13. It seems to me necessary to examine the rule here laid down with special care, as though it was laid down a number of years ago, it does not appear to have been since referred to in any subsequent case in Madras, and no similar case has been reported from this Presidency or from any of the other Courts in. India. My first observation on this case is this: that the rule as laid down for Madras would not ordinarily be necessary in this Presidency. It was apparently framed to prevent inequality where sons enforce partition from their father and joint uncles. Such partition might apparently be enforced in Madras, but here it could only occur by common agreement with full knowledge of the consequences. For, it is a well established rule that sons cannot enforce partition against their fathers and joint uncles in this Presidency. My second observation is this: that with due deference to the opinion of the learned Judges who decided the case in Madras it would not appear that the rule they have laid down would necessarily maintain the desired equality. If, for instance, the 3/11ths share argued for in this case at the trial were given, then it is true that the branch would receive its full share as one of the surviving branches to the deceased Kasandas' branch. But if, as now, argued here, only 1/4th or 3/12ths were given, then not only would the share taken by one member Magan be deducted, but the branch would also be deprived of its full 1/3rd or 4/12ths share as one of the three surviving branches to the share of the deceased Kasandas' branch. It is also not difficult to imagine other cases in which the rule would result in serious inequality. For instance, if one member of a branch withdrew part of the share of the branch and the other member left were subsequently to die, the remainder of the share of the branch would survive to the other branches. The result would be that the branch would not have got its full share. The remainder of that share would have gone to swell the shares of the other branches. Again, if one member of a branch were to withdraw while the family was poor, then that branch would never under the rule be allowed its full share of the subsequently accummulated wealth of the family obtained by the united efforts of all the branches. My third observation is that the learned Judges who decided the Madras case appear to have based their rule in part, at all events, on the equality of spiritual benefits to be conferred by the various branches, whereas little weight can be given to the doctrine of religious efficacy in this Presidency as pointed out by Mayne in his work on Hindu Law in para 3 at page 2 and para 509 at page 711 of the 8th Edition. My fourth observation on the Madras judgment is this: that it sought confirmation from the analogy of a partition between reunited brothers, as prescribed by the passage already quoted from the Smriti Chandrika occurring in Chap XII, para 4, of that work. But that authority is only an authority in Southern India (see paras 27 and 28 of Mayne's Hindu Law, at pages 28 and 29 of the 8th Edition) and has been expressly dissented from by the Mayukha, the authority recognised in Gujarat. This is the passage from the Mayukha: 'Here some say that the unequal distribution being negatived by the phrase 'the shares must in that case be equal,' the prohibition of the 'eldest son's right' is repeated for the sake of making it clearly understood that although there is to be no inequality in making up the shares of the eldest, yet in the distribution the shares may be even unequal, when made up of greater and lesser shares at the time of reuniting the property. But since the term 'eldest son's right' and the like is merely a declaration of the general meaning, therefore, if the contributions to the wealth were greater and less, still the share of each must be equal. And the same is the popular practice. Hence as the foundation of the practice is derived from this text, any supposition of a declaration contrary thereto is at variance with reason. For, another author says, 'The body of the law, like grammar, for the most part, is based on usage '' in Chap. IV, Section 9, paras 2 and 3 of that work. This has also been pointed out by West and Buhler, Vol. II, Bk. 2, para 7A(1)(c). It seems to me, therefore, that whatever force the rule might have, as laid down by the learned Judges for Madras, it could not properly be applied to this case which comes from Gujarat. And it is significant that the rule was not applied by the parties in the year 1898, when they made a division into three shares of part of the moveable property and again in 1906 when they divided into three shares the sale profits of part of the immoveable property between the three branches of the family. The third share has, in my opinion, therefore, been rightly held to be the share to be given on the division of the remainder of the family property.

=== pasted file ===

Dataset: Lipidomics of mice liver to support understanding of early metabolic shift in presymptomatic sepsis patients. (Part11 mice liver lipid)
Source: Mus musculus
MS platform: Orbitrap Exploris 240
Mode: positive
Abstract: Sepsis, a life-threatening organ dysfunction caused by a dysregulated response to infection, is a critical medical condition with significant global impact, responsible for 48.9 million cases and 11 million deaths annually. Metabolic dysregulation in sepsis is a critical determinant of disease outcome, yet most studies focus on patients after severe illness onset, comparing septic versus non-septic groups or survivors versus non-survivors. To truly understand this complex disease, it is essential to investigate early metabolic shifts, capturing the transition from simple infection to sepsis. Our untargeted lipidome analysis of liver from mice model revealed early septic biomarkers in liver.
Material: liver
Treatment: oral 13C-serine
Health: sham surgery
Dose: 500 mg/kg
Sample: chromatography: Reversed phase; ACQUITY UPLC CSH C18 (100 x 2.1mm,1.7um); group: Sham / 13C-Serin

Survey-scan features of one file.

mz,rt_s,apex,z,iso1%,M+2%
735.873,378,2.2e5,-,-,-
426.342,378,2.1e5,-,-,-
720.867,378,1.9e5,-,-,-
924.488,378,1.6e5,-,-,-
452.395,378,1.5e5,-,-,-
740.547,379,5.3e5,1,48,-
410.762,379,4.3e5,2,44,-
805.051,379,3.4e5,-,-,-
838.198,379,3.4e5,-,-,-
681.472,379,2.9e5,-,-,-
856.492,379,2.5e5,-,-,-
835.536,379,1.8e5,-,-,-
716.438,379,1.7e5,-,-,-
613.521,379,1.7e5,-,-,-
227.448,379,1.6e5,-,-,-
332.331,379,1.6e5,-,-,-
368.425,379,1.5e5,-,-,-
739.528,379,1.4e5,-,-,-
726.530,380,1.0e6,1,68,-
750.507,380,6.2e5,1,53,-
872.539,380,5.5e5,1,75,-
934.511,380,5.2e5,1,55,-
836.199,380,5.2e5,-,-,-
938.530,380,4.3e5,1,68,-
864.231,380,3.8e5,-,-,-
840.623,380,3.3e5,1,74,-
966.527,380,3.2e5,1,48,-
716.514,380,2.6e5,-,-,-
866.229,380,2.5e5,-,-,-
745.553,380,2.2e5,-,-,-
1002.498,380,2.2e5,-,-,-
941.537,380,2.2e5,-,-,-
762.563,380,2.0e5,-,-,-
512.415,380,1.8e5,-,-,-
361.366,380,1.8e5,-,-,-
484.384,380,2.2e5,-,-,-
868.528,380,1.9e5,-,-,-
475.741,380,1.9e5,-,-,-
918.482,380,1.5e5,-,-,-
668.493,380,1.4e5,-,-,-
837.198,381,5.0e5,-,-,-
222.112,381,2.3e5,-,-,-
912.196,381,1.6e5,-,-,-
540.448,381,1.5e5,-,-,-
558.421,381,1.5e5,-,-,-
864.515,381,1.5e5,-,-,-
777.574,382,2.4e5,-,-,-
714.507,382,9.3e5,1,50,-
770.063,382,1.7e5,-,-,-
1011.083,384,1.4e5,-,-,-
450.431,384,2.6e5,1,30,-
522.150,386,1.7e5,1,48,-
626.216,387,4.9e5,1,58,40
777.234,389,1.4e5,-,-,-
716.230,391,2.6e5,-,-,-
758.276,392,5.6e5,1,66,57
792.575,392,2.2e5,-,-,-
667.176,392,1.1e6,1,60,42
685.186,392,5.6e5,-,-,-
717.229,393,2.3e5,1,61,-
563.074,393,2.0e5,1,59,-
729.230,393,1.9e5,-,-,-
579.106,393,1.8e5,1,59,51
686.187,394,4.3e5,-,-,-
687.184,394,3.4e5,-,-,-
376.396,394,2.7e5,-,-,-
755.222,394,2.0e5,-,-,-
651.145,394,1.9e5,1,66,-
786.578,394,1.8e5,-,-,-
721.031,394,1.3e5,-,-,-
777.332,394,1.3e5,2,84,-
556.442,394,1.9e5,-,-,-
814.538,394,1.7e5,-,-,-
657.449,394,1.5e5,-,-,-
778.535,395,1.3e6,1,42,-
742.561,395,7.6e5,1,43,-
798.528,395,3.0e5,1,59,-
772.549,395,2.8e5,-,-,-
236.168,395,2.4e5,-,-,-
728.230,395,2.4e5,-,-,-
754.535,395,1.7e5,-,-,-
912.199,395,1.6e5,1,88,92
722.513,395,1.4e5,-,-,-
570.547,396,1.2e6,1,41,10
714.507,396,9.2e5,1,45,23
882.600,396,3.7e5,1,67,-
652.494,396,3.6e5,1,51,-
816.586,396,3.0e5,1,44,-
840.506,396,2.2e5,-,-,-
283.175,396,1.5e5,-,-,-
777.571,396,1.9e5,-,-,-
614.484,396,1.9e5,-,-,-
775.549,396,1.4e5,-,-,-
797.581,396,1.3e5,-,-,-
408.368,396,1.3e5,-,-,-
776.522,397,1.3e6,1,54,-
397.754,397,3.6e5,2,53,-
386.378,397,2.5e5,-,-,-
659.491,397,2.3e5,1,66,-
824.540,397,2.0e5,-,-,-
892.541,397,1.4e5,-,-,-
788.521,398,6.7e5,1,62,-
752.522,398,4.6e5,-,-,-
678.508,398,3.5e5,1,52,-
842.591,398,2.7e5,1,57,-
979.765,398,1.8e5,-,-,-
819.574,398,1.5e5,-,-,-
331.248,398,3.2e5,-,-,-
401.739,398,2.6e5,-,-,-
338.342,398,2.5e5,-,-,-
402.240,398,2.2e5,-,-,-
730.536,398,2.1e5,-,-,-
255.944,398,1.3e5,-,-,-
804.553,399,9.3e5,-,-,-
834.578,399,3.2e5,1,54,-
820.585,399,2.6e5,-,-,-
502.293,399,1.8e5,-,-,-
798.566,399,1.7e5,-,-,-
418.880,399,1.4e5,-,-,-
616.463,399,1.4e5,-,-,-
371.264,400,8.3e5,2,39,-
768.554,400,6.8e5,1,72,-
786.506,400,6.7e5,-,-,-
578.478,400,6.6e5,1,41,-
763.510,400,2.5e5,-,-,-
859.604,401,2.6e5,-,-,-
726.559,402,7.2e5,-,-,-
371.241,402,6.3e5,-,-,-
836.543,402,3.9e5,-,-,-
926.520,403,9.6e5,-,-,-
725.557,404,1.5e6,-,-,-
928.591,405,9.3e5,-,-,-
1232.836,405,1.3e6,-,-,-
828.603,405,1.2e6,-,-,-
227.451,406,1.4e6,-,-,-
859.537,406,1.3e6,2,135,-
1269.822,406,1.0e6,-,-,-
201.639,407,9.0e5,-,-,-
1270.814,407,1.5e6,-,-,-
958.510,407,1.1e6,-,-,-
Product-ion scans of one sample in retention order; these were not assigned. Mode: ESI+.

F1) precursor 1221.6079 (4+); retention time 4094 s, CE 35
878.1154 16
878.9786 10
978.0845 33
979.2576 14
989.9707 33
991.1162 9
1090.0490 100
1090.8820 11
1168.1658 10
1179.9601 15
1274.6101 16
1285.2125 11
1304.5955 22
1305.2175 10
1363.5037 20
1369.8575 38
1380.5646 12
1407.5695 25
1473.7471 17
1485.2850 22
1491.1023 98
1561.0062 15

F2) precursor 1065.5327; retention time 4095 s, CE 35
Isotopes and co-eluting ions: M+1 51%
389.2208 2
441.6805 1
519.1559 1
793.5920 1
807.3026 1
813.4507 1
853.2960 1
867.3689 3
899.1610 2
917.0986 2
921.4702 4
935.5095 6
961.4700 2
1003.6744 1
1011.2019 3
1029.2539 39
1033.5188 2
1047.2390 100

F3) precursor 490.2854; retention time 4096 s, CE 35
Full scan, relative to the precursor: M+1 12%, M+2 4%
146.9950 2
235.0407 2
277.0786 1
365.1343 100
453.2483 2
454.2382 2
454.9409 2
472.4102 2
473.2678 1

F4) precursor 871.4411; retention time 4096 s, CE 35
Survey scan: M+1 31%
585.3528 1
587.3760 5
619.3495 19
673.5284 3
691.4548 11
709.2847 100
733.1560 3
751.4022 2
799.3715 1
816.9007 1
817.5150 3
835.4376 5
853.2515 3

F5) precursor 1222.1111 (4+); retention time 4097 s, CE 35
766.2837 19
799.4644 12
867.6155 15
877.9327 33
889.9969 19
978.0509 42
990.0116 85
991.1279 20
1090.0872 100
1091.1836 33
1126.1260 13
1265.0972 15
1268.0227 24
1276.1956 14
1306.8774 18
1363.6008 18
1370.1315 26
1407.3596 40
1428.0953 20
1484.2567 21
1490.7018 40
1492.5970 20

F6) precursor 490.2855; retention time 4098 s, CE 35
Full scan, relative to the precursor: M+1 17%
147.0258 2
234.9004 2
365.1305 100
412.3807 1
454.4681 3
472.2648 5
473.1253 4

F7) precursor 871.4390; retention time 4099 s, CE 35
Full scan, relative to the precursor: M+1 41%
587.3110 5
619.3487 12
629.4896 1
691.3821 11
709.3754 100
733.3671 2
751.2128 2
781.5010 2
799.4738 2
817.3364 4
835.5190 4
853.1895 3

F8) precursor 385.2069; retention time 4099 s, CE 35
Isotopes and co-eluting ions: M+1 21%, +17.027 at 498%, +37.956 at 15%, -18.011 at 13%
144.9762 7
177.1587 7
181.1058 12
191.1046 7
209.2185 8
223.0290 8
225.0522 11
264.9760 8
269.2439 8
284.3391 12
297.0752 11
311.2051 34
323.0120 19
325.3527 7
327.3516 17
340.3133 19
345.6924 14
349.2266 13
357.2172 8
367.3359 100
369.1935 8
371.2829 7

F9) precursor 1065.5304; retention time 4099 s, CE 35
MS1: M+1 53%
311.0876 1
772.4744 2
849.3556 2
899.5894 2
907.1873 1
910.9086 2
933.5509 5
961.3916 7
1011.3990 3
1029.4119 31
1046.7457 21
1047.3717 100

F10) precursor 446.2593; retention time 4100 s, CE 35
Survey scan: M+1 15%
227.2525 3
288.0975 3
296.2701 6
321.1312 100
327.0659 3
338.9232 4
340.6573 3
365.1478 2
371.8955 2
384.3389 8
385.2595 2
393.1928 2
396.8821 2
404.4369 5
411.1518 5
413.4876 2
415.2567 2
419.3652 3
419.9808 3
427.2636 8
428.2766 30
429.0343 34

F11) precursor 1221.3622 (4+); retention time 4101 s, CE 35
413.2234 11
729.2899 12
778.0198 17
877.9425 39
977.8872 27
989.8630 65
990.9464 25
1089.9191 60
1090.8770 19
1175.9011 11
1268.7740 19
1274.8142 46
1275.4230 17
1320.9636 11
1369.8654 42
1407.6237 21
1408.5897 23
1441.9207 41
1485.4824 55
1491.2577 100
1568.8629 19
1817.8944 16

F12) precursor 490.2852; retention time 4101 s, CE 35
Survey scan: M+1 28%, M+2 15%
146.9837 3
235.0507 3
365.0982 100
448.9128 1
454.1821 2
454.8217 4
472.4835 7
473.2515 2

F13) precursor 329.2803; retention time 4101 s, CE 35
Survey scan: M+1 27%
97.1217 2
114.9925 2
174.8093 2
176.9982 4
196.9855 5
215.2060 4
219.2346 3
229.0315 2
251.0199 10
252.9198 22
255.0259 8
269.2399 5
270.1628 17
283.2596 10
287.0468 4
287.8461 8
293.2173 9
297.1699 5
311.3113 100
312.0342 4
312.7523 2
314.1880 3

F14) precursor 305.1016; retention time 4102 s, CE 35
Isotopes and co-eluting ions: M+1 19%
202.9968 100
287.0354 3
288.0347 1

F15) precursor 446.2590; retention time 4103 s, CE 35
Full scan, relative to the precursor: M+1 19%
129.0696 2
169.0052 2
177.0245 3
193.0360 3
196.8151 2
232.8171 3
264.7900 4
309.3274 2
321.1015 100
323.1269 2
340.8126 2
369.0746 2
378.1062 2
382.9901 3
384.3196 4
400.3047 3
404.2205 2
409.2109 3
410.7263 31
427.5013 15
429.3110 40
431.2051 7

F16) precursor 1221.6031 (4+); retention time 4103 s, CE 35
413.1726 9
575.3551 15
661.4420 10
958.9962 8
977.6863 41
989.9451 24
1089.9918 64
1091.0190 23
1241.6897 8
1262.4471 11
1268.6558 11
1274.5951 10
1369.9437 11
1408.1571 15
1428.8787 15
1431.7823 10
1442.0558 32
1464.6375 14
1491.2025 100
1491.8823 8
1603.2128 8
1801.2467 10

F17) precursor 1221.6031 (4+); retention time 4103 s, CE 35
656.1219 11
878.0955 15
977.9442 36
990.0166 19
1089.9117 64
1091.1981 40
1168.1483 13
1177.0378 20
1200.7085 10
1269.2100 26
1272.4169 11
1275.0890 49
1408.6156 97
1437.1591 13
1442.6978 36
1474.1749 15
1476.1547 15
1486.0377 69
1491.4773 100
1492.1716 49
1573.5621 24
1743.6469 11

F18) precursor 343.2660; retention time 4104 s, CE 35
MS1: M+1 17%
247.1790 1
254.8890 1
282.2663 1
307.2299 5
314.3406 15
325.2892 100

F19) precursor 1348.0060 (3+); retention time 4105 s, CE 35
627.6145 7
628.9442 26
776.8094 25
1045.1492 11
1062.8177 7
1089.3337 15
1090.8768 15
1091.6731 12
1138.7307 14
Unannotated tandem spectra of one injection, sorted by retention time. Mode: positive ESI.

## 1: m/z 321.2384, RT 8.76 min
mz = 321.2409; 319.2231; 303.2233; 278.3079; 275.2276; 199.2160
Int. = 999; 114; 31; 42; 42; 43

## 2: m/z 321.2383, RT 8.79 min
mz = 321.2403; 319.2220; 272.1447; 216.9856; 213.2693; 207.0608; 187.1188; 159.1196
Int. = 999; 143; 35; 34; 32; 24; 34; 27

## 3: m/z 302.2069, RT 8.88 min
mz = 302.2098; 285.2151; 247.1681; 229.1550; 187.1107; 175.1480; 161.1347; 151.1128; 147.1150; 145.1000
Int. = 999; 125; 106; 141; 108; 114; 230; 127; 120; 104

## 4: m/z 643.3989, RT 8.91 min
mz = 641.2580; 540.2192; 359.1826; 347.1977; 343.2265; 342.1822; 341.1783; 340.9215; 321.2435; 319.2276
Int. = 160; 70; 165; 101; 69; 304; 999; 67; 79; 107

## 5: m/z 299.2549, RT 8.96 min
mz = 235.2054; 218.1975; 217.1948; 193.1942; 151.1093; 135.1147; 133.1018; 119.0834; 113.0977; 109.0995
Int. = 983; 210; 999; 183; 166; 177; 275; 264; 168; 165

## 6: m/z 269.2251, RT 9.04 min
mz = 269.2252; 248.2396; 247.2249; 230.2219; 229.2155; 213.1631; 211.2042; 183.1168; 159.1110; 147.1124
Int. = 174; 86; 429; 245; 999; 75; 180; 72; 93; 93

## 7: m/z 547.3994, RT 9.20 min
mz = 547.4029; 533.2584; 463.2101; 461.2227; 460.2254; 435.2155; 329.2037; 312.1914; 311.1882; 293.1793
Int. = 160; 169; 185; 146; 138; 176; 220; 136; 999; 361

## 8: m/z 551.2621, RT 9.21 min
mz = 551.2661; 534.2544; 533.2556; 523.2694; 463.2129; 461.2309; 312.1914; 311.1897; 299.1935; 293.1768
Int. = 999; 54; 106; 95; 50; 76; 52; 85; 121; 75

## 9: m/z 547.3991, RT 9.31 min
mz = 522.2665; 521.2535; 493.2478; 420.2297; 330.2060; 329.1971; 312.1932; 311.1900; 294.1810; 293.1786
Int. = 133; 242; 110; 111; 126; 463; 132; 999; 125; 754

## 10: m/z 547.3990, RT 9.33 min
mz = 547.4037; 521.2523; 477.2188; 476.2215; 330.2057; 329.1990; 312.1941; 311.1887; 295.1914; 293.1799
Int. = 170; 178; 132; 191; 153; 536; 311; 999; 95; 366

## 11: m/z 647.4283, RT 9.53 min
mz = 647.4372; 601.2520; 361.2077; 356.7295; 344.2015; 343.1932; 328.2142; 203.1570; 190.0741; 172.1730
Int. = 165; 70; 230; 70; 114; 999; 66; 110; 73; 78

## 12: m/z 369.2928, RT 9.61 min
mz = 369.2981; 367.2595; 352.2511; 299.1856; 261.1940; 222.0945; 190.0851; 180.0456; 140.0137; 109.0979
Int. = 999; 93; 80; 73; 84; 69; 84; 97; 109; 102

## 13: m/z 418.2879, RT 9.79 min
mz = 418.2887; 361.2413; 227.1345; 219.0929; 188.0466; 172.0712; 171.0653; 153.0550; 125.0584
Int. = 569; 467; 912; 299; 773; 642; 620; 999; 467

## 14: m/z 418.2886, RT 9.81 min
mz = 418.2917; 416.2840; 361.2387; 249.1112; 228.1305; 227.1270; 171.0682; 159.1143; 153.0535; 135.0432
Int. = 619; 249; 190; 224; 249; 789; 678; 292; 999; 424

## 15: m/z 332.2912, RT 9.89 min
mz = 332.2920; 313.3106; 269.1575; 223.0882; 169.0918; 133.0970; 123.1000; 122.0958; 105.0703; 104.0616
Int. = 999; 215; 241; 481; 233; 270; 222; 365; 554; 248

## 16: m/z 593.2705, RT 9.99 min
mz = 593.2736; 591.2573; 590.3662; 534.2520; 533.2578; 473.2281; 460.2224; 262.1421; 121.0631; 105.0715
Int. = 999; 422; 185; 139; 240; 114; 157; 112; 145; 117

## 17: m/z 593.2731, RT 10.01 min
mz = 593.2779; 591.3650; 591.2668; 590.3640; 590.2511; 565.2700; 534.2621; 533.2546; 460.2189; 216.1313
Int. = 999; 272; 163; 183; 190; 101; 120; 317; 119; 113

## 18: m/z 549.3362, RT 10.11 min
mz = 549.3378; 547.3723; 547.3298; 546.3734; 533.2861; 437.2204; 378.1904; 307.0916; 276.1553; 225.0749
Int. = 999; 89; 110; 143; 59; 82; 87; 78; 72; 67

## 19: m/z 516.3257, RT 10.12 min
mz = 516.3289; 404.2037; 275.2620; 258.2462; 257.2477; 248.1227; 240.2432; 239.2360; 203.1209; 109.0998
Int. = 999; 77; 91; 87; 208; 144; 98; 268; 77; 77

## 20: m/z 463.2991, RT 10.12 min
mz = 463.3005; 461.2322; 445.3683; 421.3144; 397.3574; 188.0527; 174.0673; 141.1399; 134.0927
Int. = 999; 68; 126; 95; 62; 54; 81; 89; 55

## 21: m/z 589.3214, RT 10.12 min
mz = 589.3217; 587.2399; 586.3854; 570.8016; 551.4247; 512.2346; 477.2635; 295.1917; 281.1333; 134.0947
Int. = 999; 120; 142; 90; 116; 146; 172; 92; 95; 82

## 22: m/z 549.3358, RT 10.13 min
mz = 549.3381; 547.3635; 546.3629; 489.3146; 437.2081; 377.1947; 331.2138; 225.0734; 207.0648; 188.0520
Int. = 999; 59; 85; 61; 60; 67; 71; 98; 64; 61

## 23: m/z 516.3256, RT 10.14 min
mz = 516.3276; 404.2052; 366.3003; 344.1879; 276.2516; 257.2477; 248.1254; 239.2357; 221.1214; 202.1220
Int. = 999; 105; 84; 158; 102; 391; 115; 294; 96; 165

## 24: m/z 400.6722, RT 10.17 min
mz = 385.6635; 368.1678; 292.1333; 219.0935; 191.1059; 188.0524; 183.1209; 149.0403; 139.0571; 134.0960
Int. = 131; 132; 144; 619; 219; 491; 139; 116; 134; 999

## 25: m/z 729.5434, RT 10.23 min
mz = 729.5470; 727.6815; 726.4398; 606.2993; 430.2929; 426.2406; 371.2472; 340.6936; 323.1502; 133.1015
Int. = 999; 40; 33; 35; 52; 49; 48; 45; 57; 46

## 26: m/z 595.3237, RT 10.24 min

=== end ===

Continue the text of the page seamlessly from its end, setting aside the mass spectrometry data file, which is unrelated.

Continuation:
14. It seems to me, indeed impracticable, to frame any rule which would ensure absolute equality for all circumstances and for all branches and no a priori reason has been shown for applying the Madras rule to this Presidency. Nor have any texts been found in support of framing any such rule or departing from the general rule laid down by Lord Westbury: 'According to the true notion of an undivided family in Hindu law, no individual member of that family, whilst it remains undivided, can predicate of the joint and undivided property that he, that particular member, has a certain definite share' in Appovier's case (1866) 11 M.I.A. 75, and further stated thus: 'The position of any particular person will be very important when the time for partition arrives, because it will determine the share to which he is then entitled. But until that time arrives he can never say I am entitled to such a definite portion of the property; because next year the division might be much smaller and the year after much larger, as births or deaths supervene' in Mayne's Hindu Law, para 273, at p. 340 of the 8th Edition.
15. [His Lordship then dealt with the merits of the case.]